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The Blue & Gray Press | May 26, 2018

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Loan Debt Crushing College Grads

The current outstanding student loan debt has now surpassed the outstanding current credit card debt, according to FinAid.org and CNBC’s report “The Price of Admission.”

FinAid.org reported that the student loan debt has been increasing at a rate of $2,853.88 per second, a rate that’s two to three times faster than the rising inflation rate.

President Barack Obama addressed the student debt crisis on Oct. 26, when he announced his plan for a student loan debt relief proposal.

In his recent syndicated column in The Bullet, Obama stated, “Living with that much debt forces you to make some tough choices. And when a big chunk of every paycheck goes towards student loans, it isn’t just painful for you – it’s painful to our economy and harmful to our recovery.”

Obama said that starting next year, his plan will allow student to cap their loan payments at 10 percent of their income as opposed to the current 15 percent.

Obama also proposed that student loan debt be forgiven after 20 years, as opposed to the current 25 years.

Additionally, Obama addressed the need to consolidate various federal loans. Currently, families may have multiple government loans with different monthly payments, according to the NY Daily News.

“If the plan is approved, people with different types of federal loans would have the opportunity to consolidate, simplifying to one payment per month,” writes The NY Daily News reporter Amanda Holpuch.

According to the Director of the Project on Student Debt Lauren Asher, one of the factors to the debt crisis is the fact that the cost of college is rising faster than both the average family income and student aid.

Furthermore, CNBC questioned whether a public university is truly cheaper in the long run than a private, for-profit university.

The CNBC report stated, “With state finances under pressure, public universities are relying more heavily on their students, raising tuition and recruiting more out-of-state students who pay higher rates.”

At the University of Mary Washington, tuition rose 8.8 percent for in-state students and 5.1 percent for out-of-state students for the 2011-2012 school year, according to a Bullet article published last May.

According to the university website, Virginia residents currently pay a total of $8,806 for the 2011-2012 school year, while out-of-state students pay $20,534. These costs do not include room and board, or other necessary expenses, such as textbooks.

In Virginia alone, 58 percent of 2010 graduates left school with an average student loan debt of $23,327, according to a report released by the Project on Student Debt.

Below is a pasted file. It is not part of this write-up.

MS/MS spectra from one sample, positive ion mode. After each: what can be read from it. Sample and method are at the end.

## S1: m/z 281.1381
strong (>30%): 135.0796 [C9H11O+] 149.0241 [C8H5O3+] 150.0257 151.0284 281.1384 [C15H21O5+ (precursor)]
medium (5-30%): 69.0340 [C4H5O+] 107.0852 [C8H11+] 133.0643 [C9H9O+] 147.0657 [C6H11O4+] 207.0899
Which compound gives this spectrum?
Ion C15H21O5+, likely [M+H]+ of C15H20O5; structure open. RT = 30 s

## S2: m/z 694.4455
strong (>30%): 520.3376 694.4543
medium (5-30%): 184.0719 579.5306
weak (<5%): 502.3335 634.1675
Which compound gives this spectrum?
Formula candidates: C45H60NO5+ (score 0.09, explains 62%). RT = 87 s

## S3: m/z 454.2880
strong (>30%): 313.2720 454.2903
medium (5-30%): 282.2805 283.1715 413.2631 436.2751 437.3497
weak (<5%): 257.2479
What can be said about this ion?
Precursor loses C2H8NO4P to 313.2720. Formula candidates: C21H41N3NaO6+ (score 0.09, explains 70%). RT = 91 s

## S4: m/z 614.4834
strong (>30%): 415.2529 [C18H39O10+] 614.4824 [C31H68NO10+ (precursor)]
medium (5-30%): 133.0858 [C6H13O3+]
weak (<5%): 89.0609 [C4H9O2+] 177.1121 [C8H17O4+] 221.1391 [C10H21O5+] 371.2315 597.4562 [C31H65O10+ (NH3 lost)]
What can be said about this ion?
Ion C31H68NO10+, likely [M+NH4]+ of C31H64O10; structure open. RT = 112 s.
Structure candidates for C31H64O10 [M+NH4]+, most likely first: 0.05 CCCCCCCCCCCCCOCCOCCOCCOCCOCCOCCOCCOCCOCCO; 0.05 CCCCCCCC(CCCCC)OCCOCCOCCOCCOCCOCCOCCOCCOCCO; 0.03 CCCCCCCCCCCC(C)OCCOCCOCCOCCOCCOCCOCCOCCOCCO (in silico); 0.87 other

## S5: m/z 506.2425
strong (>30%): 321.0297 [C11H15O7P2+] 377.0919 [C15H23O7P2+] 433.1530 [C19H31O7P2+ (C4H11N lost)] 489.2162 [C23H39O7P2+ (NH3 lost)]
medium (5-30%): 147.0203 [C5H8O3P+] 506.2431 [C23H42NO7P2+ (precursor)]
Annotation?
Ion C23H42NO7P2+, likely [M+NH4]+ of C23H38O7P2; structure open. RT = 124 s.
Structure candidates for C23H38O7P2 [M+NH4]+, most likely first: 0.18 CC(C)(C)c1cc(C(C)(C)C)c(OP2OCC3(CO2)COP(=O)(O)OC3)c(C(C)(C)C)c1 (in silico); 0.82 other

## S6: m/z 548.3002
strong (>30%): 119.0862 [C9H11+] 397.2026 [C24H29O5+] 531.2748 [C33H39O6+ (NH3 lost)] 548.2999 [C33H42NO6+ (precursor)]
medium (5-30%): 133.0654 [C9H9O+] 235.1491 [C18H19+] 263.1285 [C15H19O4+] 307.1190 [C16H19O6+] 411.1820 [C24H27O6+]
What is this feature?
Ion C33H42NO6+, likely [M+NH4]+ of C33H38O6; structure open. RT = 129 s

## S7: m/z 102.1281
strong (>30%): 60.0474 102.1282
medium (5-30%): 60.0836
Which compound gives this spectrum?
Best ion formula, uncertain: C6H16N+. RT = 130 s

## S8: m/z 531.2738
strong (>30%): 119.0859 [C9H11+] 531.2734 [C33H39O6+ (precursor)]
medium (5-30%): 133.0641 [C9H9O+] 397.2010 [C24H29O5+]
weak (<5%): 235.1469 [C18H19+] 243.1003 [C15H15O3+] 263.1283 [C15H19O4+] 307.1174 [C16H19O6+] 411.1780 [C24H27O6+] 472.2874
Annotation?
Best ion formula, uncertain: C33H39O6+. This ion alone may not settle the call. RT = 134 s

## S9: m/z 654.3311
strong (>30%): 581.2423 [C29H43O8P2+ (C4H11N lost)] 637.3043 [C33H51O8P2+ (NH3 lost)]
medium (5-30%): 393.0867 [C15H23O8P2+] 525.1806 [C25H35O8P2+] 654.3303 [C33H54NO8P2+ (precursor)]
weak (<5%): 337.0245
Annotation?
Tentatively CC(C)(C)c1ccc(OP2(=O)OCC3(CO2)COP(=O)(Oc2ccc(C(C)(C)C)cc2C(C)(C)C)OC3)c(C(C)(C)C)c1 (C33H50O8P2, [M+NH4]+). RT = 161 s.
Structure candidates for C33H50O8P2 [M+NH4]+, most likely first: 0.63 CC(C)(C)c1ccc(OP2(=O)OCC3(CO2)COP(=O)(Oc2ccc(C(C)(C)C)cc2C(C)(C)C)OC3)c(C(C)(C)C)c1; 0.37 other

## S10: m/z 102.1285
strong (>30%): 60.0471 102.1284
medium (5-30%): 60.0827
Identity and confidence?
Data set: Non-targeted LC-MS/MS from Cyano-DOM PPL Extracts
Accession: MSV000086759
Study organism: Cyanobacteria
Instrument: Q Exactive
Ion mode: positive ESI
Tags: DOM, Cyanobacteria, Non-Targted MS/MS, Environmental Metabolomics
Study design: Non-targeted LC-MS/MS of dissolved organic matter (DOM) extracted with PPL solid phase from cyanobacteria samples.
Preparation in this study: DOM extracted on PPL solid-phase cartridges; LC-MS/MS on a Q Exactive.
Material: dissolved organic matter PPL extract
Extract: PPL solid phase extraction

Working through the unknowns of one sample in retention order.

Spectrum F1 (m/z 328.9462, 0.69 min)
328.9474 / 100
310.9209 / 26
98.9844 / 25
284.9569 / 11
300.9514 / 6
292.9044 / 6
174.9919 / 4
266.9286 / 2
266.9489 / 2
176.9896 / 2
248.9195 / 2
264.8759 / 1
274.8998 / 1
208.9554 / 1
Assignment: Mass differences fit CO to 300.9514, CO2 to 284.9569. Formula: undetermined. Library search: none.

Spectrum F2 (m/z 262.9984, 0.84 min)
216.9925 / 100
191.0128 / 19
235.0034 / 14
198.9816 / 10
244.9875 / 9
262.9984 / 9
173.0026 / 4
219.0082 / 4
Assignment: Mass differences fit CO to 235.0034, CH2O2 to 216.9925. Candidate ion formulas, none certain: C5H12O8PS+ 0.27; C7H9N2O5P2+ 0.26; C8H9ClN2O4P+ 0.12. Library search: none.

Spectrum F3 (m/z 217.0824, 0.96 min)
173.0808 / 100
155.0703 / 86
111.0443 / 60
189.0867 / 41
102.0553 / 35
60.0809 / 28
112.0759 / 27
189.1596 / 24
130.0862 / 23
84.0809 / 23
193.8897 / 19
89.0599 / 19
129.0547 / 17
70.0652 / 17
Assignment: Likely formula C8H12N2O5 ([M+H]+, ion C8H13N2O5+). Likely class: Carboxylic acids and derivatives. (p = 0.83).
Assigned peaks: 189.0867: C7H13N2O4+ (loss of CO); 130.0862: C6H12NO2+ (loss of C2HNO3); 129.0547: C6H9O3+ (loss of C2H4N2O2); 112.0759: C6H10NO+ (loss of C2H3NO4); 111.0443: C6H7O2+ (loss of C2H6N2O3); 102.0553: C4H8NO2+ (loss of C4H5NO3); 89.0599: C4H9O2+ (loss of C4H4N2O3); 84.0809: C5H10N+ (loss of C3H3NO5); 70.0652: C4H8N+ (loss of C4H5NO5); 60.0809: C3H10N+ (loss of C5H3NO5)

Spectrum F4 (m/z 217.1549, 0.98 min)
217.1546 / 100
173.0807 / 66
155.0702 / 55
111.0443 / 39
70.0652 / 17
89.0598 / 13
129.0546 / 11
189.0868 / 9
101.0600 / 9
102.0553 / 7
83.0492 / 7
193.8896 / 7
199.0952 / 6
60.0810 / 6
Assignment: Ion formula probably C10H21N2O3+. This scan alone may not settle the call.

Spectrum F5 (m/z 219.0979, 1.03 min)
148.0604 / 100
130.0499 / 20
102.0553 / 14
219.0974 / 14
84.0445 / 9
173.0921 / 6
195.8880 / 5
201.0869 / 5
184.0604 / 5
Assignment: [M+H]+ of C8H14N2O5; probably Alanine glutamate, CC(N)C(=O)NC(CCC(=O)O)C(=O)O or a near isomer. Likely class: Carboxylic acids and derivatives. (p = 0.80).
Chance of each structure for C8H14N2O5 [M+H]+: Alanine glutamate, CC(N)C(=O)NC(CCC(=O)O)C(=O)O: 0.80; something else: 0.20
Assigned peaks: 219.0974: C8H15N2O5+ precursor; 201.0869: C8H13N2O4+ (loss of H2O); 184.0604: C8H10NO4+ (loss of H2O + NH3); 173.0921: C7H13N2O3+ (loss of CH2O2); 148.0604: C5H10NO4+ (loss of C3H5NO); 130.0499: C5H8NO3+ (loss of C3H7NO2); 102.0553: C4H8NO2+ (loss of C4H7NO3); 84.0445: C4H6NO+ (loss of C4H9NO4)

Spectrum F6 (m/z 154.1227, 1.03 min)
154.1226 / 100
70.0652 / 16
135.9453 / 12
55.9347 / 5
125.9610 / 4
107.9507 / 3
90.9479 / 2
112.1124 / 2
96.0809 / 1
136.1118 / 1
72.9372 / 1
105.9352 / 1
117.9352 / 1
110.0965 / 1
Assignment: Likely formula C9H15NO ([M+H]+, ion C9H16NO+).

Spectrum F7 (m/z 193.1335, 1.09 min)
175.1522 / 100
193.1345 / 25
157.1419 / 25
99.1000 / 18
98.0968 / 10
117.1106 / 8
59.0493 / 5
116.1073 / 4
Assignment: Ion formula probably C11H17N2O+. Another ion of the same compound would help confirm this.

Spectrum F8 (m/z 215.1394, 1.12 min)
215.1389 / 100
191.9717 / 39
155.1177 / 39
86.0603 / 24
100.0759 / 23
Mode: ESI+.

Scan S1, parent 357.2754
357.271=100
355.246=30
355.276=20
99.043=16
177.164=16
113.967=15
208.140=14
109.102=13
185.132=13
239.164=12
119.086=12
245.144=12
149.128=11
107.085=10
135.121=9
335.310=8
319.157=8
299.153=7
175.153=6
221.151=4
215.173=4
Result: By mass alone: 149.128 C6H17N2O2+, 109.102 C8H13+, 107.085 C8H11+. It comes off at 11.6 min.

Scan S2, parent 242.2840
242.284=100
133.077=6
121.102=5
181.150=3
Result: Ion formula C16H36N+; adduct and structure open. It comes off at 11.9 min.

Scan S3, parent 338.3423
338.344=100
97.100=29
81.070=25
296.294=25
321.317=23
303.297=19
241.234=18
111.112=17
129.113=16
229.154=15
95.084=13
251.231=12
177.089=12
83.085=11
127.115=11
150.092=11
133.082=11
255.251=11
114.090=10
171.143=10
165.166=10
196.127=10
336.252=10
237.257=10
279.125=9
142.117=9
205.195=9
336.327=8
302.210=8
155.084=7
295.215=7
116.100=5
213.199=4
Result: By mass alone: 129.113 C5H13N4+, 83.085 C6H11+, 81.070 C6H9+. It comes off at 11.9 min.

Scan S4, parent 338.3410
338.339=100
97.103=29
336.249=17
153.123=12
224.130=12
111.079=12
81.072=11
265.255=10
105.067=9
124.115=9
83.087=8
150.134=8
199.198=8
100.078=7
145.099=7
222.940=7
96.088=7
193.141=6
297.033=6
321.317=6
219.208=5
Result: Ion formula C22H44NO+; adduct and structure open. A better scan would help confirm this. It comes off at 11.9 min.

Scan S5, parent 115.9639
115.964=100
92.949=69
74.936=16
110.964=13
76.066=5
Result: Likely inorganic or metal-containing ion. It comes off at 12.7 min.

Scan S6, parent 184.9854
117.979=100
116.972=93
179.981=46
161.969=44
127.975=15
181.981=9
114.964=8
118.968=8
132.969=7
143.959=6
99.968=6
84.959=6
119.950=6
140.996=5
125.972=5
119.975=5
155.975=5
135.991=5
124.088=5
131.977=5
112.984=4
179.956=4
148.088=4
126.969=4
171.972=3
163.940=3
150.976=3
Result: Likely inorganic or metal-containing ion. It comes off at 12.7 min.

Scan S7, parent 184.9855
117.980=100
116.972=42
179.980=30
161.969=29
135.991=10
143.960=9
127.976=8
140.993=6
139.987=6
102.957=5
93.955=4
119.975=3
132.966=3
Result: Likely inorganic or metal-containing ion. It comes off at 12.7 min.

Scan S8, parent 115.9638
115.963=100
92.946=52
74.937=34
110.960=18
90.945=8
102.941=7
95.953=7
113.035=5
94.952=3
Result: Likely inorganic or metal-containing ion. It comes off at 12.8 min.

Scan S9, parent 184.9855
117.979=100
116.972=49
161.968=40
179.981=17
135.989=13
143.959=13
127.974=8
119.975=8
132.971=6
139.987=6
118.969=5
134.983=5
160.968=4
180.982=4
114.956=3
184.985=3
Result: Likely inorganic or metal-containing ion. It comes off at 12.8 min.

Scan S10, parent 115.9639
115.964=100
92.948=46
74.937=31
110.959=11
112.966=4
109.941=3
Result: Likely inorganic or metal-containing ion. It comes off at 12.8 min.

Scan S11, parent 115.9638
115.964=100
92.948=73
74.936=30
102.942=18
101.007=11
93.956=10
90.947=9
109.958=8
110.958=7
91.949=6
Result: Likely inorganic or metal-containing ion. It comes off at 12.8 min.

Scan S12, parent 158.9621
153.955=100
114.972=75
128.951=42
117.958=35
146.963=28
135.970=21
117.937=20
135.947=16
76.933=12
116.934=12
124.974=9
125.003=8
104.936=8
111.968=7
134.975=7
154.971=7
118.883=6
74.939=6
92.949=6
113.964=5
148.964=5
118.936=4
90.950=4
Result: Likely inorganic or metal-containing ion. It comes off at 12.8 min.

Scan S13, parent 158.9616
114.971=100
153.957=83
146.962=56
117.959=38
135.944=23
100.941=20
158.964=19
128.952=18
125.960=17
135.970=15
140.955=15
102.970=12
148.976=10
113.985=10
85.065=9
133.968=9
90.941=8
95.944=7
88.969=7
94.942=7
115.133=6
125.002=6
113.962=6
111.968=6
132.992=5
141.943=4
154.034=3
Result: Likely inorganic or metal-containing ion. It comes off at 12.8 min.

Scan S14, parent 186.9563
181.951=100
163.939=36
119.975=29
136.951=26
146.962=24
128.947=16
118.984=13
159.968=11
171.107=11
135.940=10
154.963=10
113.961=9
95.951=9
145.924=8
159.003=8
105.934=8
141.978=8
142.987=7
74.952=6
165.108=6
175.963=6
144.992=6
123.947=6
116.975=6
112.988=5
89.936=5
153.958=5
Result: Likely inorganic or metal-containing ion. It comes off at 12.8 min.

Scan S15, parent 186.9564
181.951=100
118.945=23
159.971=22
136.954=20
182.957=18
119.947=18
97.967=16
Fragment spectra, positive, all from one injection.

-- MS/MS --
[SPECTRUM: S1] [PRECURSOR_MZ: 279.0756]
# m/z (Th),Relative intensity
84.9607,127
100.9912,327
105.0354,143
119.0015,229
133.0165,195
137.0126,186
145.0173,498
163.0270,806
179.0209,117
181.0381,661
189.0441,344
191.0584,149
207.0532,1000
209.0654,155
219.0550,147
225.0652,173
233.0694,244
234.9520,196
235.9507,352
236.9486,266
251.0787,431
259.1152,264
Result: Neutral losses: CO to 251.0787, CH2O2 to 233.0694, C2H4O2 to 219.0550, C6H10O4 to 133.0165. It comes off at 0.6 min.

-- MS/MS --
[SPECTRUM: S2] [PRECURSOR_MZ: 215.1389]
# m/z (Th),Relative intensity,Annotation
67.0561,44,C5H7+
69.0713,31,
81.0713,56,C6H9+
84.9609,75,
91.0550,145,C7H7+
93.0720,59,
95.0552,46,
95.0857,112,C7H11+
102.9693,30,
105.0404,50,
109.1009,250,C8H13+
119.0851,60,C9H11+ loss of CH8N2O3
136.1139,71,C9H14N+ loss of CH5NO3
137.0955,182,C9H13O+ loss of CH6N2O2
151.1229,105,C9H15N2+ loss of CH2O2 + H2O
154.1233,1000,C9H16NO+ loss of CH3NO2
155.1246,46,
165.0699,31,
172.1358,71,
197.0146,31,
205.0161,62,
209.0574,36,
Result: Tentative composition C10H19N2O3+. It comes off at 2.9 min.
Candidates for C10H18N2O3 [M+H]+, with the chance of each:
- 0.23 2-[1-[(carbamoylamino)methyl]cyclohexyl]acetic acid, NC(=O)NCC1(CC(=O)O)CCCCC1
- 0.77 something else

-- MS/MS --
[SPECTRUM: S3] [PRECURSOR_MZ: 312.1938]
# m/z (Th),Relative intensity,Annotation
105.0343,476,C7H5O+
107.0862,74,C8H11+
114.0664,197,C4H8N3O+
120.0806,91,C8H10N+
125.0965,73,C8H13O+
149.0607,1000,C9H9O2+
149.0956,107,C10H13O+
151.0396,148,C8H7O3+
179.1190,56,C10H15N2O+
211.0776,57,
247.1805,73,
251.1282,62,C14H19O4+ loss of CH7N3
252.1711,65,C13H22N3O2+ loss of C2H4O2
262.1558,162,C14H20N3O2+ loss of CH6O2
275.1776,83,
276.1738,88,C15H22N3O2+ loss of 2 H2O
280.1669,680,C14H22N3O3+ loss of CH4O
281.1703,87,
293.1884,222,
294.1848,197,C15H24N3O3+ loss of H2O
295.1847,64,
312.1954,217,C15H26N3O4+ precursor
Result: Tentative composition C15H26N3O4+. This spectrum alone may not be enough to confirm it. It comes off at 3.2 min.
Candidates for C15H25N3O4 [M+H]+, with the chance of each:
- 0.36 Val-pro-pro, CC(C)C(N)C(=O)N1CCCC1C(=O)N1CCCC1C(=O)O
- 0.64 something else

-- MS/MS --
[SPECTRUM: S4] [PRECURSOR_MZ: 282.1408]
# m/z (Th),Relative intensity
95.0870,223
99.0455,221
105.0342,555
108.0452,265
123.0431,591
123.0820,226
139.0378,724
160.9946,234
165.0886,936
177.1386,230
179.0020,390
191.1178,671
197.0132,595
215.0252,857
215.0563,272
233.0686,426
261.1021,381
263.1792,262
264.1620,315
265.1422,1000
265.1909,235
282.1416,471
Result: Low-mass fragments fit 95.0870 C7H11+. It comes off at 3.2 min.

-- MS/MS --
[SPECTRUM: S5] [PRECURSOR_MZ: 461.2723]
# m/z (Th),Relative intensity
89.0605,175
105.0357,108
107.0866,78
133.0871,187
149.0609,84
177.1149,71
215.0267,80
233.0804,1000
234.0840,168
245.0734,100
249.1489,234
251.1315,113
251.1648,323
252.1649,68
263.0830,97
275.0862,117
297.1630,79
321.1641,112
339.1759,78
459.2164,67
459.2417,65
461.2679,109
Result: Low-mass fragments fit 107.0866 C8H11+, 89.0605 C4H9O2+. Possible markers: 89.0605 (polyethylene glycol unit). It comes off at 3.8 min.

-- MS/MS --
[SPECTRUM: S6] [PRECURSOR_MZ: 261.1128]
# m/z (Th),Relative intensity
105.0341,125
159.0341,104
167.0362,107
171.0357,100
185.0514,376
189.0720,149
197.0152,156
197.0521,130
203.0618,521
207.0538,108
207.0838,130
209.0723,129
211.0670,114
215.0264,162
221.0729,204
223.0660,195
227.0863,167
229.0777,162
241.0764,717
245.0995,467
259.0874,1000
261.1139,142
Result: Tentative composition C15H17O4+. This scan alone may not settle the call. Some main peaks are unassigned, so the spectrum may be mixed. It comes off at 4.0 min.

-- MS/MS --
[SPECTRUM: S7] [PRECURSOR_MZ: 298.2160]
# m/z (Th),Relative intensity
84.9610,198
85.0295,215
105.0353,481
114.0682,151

UMW’s College Board profile states that the average debt for a UMW student after graduation is $15,630, about 33 percent less than the state average.

However, according to data provided to the College Board, out of the 305 entering freshmen who qualified for need-based aid at UMW, 273 were offered aid, and only 32 had their full need met.

Senior Katelynn Wheeler was concerned by the school’s lack of the need-based financial aid that is actually being met.

“I think it’s unfortunate that only 10 percent of students applying for the aid had their full need met.” Wheeler said. “Getting an education is such a vital part of furthering your life and career, and when you are denied that opportunity because you cannot afford it, it is very disconcerting.”

UMW Director of Financial Aid Debra Harber and Associate Director of Financial Aid Katherine Lister were both unavailable for comment.

However, FinAid.org offers some tips on how to minimize student debt.

FinAid.org reminds students that they are just that students.

They say, “Live like a student while you are in school so you don’t have to live like a student after you graduate.”

However, there are some financial aid options that are designed to help cover more than just tuition, like aid offered by the companies like Higher One.

CNBC profiled Higher One’s program.

“Those funds are supposed to cover books, housing and living costs,” the news source stated.

However, programs like Higher One’s do have their own drawbacks, particularly in fees.

According to CNBC, “Higher One charges $20 to replace a lost card. $19 a month for account that has been inactive for nine months, and 50 cents any time a customer keys in a PIN instead of swiping the card, which is how Higher One earns transaction fees.”

The main advice FinAid.org had for students was to look for federal loan programs first. “Federal loans are cheaper, more available and have better repayment terms than private student loans,” the website said.